Three separate complaints filed in Mercer County this week allege a culture of bullying, neglect and abuse of power in a classroom at Cumberland Heights Early Learning Center, in Bluefield, according to court filings at Mercer County Circuit Court.
Alma Belcher, a teacher at the school, is accused of repeatedly physically abusing several children, including at least one special needs child, in her classroom, while the school’s principal, Steve Hayes, and the county superintendent, Deborah Akers, are accused of failing to address the issue the several times it was brought to their attention.
Two of the suits were filed on behalf of minors, identified as B.H., a 3-year-old special needs student, and A.G., a 5-year-old student. The third suit was filed by Amanda Shrewsbury, a teachers aide at Cumberland Heights who worked in Belcher’s classroom where she allegedly witnessed her abuse and neglect several students, including B.H. and A.G.
B.H., who is non-verbal, allegedly had his hands glued together as punishment, his mouth and nose covered to stop him from crying (nearly suffocating him), his hair pulled, his arms grabbed and he was repeatedly put in a restraint chair, sometimes in a separate room alone with the lights off for long periods of time.
B.H.’s parents were notified of the abuse for the first time midway through the 2018-19 school year, after Shrewsbury reported Belcher’s behavior, since B.H. was unable to communicate to them what was happening.
Alleged abuse against A.G. reached such a point that the child became noticeably withdrawn and often cried before attending school in the mornings. Per the suit, Belcher pushed A.G., pulled her hair out of the scalp, shook her, screamed at her and failed to intervene when other students in the class bullied her, instead forcing the 5-year-old to sit with them at lunch and refusing to allow her to call home.
When A.G.’s parents found out about the other student bullying her — one allegedly threatened to “cut” her and assaulted her in the bathroom — her father notified school personnel, but nothing was done to help A.G. or to put an end to the bullying. In a meeting with Belcher in January to address the other student’s bullying, A.G.’s father noticed his daughter was timid and scared, hiding behind him during the entirety of the meeting.
He believed A.G. was afraid to tell Belcher when she was being bullied, but as the days wore on, A.G. began coming home from school with unexplained red marks on her body and once a knot on her head, according to the suit. Her parents became concerned it was not just another student hurting her at school.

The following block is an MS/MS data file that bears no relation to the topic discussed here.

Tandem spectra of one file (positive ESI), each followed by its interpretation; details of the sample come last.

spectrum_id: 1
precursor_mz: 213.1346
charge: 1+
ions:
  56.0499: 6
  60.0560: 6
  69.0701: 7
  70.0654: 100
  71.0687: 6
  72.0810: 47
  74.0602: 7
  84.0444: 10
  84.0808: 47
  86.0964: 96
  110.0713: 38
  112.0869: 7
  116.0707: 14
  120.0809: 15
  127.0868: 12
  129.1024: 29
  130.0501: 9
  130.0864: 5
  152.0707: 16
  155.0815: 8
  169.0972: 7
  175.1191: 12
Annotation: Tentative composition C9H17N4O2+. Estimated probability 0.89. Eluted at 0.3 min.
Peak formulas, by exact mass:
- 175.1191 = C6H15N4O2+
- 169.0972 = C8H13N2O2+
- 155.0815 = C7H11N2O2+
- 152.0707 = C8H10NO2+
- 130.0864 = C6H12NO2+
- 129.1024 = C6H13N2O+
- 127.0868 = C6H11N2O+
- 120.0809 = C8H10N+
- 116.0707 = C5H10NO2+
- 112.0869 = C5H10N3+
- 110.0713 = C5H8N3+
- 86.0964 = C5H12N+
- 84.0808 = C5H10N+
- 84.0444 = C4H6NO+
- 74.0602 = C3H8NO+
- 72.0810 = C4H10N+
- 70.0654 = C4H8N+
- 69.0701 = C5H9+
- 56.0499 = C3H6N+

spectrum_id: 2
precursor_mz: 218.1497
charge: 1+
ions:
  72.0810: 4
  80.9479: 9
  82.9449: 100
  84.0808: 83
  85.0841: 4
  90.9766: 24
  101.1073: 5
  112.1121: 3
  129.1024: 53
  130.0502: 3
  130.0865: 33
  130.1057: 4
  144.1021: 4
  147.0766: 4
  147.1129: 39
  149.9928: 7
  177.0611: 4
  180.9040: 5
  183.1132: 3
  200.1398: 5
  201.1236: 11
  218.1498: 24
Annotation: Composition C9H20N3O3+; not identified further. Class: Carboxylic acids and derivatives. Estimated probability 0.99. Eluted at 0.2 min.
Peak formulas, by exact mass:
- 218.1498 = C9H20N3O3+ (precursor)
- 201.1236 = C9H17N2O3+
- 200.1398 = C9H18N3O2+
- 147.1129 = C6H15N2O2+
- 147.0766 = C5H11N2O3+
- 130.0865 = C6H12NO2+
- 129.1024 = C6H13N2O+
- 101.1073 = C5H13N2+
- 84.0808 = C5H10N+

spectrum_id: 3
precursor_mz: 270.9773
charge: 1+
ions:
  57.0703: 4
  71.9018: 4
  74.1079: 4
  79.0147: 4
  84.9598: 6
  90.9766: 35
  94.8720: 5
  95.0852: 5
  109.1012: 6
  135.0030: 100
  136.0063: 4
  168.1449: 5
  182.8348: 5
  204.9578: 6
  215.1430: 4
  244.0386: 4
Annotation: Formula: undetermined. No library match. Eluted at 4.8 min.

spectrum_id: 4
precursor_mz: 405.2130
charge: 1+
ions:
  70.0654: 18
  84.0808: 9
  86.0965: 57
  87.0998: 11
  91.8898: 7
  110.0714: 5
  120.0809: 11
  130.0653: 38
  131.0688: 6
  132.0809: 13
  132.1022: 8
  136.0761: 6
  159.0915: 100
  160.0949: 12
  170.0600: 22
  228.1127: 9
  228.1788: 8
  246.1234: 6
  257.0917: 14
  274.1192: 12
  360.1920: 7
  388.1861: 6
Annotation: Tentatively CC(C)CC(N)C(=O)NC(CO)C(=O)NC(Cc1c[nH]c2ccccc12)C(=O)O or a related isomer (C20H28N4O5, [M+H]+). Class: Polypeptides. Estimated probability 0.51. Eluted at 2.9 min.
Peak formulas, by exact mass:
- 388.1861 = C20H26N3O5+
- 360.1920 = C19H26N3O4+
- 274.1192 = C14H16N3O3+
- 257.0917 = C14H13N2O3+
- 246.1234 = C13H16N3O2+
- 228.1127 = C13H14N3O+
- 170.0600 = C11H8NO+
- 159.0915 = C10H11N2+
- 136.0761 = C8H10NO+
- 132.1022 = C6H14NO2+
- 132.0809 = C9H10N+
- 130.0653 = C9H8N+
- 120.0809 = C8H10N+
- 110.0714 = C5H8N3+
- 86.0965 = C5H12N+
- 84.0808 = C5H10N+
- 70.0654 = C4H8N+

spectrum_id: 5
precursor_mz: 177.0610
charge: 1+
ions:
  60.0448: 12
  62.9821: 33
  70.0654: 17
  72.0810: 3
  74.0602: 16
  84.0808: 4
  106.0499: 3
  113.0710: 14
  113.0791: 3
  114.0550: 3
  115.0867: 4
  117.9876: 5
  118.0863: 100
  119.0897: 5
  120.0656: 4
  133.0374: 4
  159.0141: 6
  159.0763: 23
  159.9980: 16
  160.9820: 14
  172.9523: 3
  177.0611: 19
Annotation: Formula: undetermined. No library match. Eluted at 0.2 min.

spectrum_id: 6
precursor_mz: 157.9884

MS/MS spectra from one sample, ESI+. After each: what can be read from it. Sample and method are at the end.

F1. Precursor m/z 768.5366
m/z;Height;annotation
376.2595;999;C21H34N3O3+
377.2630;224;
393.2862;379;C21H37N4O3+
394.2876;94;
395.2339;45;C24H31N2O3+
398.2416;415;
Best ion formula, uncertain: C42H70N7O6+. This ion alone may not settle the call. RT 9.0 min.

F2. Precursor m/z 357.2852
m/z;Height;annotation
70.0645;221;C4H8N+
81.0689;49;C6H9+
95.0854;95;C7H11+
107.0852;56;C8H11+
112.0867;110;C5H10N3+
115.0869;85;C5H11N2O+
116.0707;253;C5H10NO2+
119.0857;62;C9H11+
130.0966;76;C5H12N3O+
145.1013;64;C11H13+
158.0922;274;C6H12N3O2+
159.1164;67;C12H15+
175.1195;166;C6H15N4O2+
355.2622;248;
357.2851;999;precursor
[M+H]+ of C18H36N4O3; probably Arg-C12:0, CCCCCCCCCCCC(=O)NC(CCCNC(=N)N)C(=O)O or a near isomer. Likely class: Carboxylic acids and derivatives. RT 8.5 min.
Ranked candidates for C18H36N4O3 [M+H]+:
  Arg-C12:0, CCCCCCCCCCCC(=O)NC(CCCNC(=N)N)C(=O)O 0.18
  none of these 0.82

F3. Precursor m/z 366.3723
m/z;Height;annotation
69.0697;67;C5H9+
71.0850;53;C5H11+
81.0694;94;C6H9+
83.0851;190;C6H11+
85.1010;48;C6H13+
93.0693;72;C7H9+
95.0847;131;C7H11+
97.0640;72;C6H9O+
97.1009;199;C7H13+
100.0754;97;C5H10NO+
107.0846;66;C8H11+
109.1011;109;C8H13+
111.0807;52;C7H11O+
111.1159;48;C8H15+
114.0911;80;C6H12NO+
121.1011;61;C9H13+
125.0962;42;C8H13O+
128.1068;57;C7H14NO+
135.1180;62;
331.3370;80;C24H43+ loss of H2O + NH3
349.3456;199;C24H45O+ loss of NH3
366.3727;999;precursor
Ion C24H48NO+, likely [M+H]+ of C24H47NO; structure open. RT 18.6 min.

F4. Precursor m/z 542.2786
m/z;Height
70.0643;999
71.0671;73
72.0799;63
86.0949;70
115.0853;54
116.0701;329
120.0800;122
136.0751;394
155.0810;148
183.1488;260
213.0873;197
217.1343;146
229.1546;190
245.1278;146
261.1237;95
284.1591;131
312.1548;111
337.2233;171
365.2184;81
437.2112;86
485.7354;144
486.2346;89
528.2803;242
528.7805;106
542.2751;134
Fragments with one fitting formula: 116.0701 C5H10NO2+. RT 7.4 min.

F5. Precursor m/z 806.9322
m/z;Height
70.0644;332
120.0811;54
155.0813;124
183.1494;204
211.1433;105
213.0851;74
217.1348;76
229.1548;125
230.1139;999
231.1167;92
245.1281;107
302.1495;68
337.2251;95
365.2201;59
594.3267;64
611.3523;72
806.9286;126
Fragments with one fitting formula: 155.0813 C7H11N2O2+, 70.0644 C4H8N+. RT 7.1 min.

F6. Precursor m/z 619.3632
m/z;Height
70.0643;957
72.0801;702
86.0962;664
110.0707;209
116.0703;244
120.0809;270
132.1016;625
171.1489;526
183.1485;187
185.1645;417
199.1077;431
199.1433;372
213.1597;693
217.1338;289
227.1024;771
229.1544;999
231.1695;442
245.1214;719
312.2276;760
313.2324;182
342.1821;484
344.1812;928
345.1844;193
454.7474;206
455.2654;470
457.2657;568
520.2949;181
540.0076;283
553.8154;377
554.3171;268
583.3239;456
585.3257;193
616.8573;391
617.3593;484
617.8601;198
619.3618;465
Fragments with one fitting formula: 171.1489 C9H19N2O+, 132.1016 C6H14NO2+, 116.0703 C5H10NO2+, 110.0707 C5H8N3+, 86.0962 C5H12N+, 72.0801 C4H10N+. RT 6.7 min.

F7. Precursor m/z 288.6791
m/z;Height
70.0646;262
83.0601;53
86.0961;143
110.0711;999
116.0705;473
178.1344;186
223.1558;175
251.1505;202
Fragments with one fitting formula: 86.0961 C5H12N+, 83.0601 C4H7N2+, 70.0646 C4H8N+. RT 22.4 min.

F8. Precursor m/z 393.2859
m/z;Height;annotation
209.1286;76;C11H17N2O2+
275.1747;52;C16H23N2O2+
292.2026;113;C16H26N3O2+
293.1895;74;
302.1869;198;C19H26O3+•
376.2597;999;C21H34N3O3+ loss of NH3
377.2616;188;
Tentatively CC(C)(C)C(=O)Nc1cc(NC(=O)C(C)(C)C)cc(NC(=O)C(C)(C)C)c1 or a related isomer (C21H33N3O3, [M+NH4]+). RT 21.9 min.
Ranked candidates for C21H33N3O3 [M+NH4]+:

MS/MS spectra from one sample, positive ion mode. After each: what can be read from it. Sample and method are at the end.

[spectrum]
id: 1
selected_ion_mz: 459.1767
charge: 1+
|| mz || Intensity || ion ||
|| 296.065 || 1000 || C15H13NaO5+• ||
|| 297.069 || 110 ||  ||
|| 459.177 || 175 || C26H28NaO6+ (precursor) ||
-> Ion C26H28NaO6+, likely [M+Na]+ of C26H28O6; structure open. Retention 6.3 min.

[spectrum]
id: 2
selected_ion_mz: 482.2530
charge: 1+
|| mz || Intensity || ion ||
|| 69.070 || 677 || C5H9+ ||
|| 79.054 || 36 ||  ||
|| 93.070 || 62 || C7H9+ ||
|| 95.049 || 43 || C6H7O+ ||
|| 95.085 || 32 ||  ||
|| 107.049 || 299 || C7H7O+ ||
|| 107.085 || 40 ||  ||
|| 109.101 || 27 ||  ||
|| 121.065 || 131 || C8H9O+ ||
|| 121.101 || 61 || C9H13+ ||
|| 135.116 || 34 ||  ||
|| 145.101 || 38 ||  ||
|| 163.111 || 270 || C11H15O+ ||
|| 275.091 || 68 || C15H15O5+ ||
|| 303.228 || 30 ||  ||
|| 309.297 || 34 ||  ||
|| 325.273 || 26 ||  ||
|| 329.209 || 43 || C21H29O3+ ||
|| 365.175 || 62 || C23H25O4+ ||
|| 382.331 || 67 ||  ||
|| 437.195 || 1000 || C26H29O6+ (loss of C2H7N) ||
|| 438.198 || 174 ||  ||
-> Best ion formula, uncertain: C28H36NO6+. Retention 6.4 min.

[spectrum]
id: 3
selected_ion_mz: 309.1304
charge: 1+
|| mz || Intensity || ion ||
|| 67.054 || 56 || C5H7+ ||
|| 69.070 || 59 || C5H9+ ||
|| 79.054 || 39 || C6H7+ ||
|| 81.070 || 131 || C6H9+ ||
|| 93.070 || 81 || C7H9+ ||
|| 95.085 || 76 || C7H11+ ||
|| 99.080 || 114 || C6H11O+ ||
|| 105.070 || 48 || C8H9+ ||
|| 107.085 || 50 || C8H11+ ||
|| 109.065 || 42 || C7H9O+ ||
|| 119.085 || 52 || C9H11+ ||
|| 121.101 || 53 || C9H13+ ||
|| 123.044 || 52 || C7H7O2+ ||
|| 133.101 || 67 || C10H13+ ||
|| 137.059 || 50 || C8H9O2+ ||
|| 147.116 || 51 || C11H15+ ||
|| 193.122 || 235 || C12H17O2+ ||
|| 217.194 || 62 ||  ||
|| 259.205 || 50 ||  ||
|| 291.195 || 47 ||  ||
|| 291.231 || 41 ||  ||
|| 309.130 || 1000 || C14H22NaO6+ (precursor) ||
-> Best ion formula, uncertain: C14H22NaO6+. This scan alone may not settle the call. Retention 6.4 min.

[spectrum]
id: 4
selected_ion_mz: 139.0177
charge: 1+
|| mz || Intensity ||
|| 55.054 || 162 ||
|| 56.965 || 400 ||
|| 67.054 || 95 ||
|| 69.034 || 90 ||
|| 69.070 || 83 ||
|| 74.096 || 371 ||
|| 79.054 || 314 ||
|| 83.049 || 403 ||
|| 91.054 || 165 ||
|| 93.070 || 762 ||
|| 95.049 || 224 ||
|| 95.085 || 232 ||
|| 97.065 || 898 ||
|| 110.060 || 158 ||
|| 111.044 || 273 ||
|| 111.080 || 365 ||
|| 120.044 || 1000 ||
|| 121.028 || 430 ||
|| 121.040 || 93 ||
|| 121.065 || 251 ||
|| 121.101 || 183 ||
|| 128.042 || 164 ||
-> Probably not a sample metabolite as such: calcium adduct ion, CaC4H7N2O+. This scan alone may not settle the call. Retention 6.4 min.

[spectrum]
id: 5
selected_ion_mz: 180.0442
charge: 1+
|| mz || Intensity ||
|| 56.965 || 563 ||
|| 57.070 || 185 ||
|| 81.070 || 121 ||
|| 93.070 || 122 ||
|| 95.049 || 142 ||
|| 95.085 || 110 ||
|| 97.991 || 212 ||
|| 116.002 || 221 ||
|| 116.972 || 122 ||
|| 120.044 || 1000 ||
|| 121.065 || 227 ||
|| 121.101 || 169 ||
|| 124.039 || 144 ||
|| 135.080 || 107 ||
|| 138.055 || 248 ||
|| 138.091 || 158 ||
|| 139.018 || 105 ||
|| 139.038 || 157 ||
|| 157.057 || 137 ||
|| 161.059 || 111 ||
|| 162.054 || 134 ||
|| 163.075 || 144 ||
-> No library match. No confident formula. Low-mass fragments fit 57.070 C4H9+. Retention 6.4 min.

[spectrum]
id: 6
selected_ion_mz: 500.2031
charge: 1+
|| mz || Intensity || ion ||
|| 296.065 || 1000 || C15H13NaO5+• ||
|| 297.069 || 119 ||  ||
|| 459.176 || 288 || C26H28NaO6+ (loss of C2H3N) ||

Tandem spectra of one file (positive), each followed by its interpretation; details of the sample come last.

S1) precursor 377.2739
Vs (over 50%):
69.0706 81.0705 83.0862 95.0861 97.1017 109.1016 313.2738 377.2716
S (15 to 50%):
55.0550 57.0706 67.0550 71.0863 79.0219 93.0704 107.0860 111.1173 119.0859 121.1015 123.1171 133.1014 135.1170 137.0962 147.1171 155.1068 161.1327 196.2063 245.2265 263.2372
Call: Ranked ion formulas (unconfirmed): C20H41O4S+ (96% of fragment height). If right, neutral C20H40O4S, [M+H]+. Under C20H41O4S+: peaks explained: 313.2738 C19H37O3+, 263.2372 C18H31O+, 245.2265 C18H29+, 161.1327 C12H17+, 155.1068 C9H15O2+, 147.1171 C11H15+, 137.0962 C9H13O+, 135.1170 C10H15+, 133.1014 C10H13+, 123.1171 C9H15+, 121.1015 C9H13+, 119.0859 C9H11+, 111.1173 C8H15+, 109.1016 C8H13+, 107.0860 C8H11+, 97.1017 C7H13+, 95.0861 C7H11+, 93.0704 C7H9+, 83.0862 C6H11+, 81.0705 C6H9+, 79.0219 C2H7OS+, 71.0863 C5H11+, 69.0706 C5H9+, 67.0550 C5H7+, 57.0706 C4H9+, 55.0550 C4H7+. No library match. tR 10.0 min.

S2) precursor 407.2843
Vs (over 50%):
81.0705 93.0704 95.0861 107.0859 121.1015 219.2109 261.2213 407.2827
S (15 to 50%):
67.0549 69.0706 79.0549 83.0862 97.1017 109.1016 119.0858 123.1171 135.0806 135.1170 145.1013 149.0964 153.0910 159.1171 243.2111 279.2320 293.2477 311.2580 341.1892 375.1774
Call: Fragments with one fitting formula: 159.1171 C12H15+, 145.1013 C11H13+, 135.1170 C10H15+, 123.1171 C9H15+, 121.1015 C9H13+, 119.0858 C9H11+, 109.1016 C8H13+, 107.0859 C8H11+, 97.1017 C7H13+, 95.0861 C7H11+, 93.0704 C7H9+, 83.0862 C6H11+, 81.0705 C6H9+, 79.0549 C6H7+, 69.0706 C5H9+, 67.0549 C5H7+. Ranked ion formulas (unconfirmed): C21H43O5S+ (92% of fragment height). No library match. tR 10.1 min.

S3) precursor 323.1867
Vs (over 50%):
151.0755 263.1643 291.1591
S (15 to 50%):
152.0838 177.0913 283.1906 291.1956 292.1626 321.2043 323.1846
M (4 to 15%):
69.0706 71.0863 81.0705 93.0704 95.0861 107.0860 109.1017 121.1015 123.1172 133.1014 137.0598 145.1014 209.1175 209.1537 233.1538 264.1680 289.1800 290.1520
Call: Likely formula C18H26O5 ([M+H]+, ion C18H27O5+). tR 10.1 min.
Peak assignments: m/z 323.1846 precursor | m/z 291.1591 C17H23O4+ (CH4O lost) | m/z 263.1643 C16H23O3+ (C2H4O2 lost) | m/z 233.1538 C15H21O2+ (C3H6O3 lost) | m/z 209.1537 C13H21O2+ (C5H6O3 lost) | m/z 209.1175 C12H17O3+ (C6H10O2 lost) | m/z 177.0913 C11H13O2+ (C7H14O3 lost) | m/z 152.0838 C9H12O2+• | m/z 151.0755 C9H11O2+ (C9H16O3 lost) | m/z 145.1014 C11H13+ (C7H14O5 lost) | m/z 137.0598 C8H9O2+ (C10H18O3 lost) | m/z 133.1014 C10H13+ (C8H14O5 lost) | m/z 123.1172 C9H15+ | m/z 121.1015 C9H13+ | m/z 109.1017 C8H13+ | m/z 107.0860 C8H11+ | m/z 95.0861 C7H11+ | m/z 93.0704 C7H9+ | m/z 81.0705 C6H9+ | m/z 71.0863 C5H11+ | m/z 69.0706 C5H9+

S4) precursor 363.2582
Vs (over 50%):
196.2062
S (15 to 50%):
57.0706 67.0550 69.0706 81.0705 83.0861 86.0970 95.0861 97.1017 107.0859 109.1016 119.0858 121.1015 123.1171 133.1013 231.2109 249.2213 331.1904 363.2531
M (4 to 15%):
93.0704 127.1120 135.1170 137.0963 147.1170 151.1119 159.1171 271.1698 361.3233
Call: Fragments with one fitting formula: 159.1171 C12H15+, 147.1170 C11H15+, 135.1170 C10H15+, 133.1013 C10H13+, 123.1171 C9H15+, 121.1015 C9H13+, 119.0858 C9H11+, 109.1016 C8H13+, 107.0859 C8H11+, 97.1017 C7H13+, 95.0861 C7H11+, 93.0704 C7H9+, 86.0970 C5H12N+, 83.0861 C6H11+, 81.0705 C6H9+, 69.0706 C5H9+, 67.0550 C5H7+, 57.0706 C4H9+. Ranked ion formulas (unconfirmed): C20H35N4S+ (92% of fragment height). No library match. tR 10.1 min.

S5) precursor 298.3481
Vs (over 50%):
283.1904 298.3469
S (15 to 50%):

A.G.’s mother — referred to in the suit only as S.G. — is an administrator at Mercer County Schools, and due to this “awkward position” agreed with her daughter not to report Belcher for grabbing A.G. and screaming in her face, as she believed it was an isolated incident.
When the student bullying A.G. threatened “to shoot her,” A.G.’s father contacted Hayes, whose only response was that A.G. “simply needed to know who to stay away from,” the suit reads.
While unbeknownst to A.G.’s parents, Shrewsbury had been filing complaints against Belcher for her classroom conduct for several months, which administrators — including Hayes — never responded to.
Shrewsbury claims in her suit that from November 2018 to January 2019, she made 57 complaints alleging Belcher was abusing and neglecting a targeted group of children in her classroom. Instead of investigating the complaints, employees at the Mercer County Board of Education — which is also listed as a defendant in all three complaints — retaliated against Shrewsbury by threatening her job as an aide, which she eventually lost.
A.G.’s mother also had her job threatened after she finished a financial audit at the school, which produced some negative findings. About a month after A.G.’s father complained to school board personnel about his daughter’s mistreatment, S.G. was called into a meeting with Akers, the county superintendent, regarding the audit results, where Akers allegedly told her that she “may want to consider other employment options,” the suit reads.
Since Akers and Hayes were made aware of the threats against B.H. and A.G. repeatedly throughout the course of the school year, but failed to act on or report them to the appropriate authorities, the suits allege they did not comply with their mandatory duties to protect children, as outlined in state code.
The suits call for counts of negligence, civil assault and battery, willful misconduct, constitutional violations and more be levied against Belcher, Hayes, Akers and the Mercer County BOE.
These filings are also not the first time a Mercer County teacher has been accused of wrongdoing in a classroom. In 2018, Marlene Robinson, a Bluewell Elementary School special needs teacher, was indicted on three charges of child abuse for harm she caused to children at school. Robinson allegedly dragged one of the victims, a 5-year-old identified in a February lawsuit as C.H., by the arm across the floor of the cafeteria for three minutes, according to a complaint.
State police arrested Robinson after receiving complaints of the abuse and watching video footage from surveillance cameras filming the incident and she was indicted in October.
Representatives with the Mercer County Board of Education and with Cumberland Heights were unavailable to comment on the recently filed complaints Friday.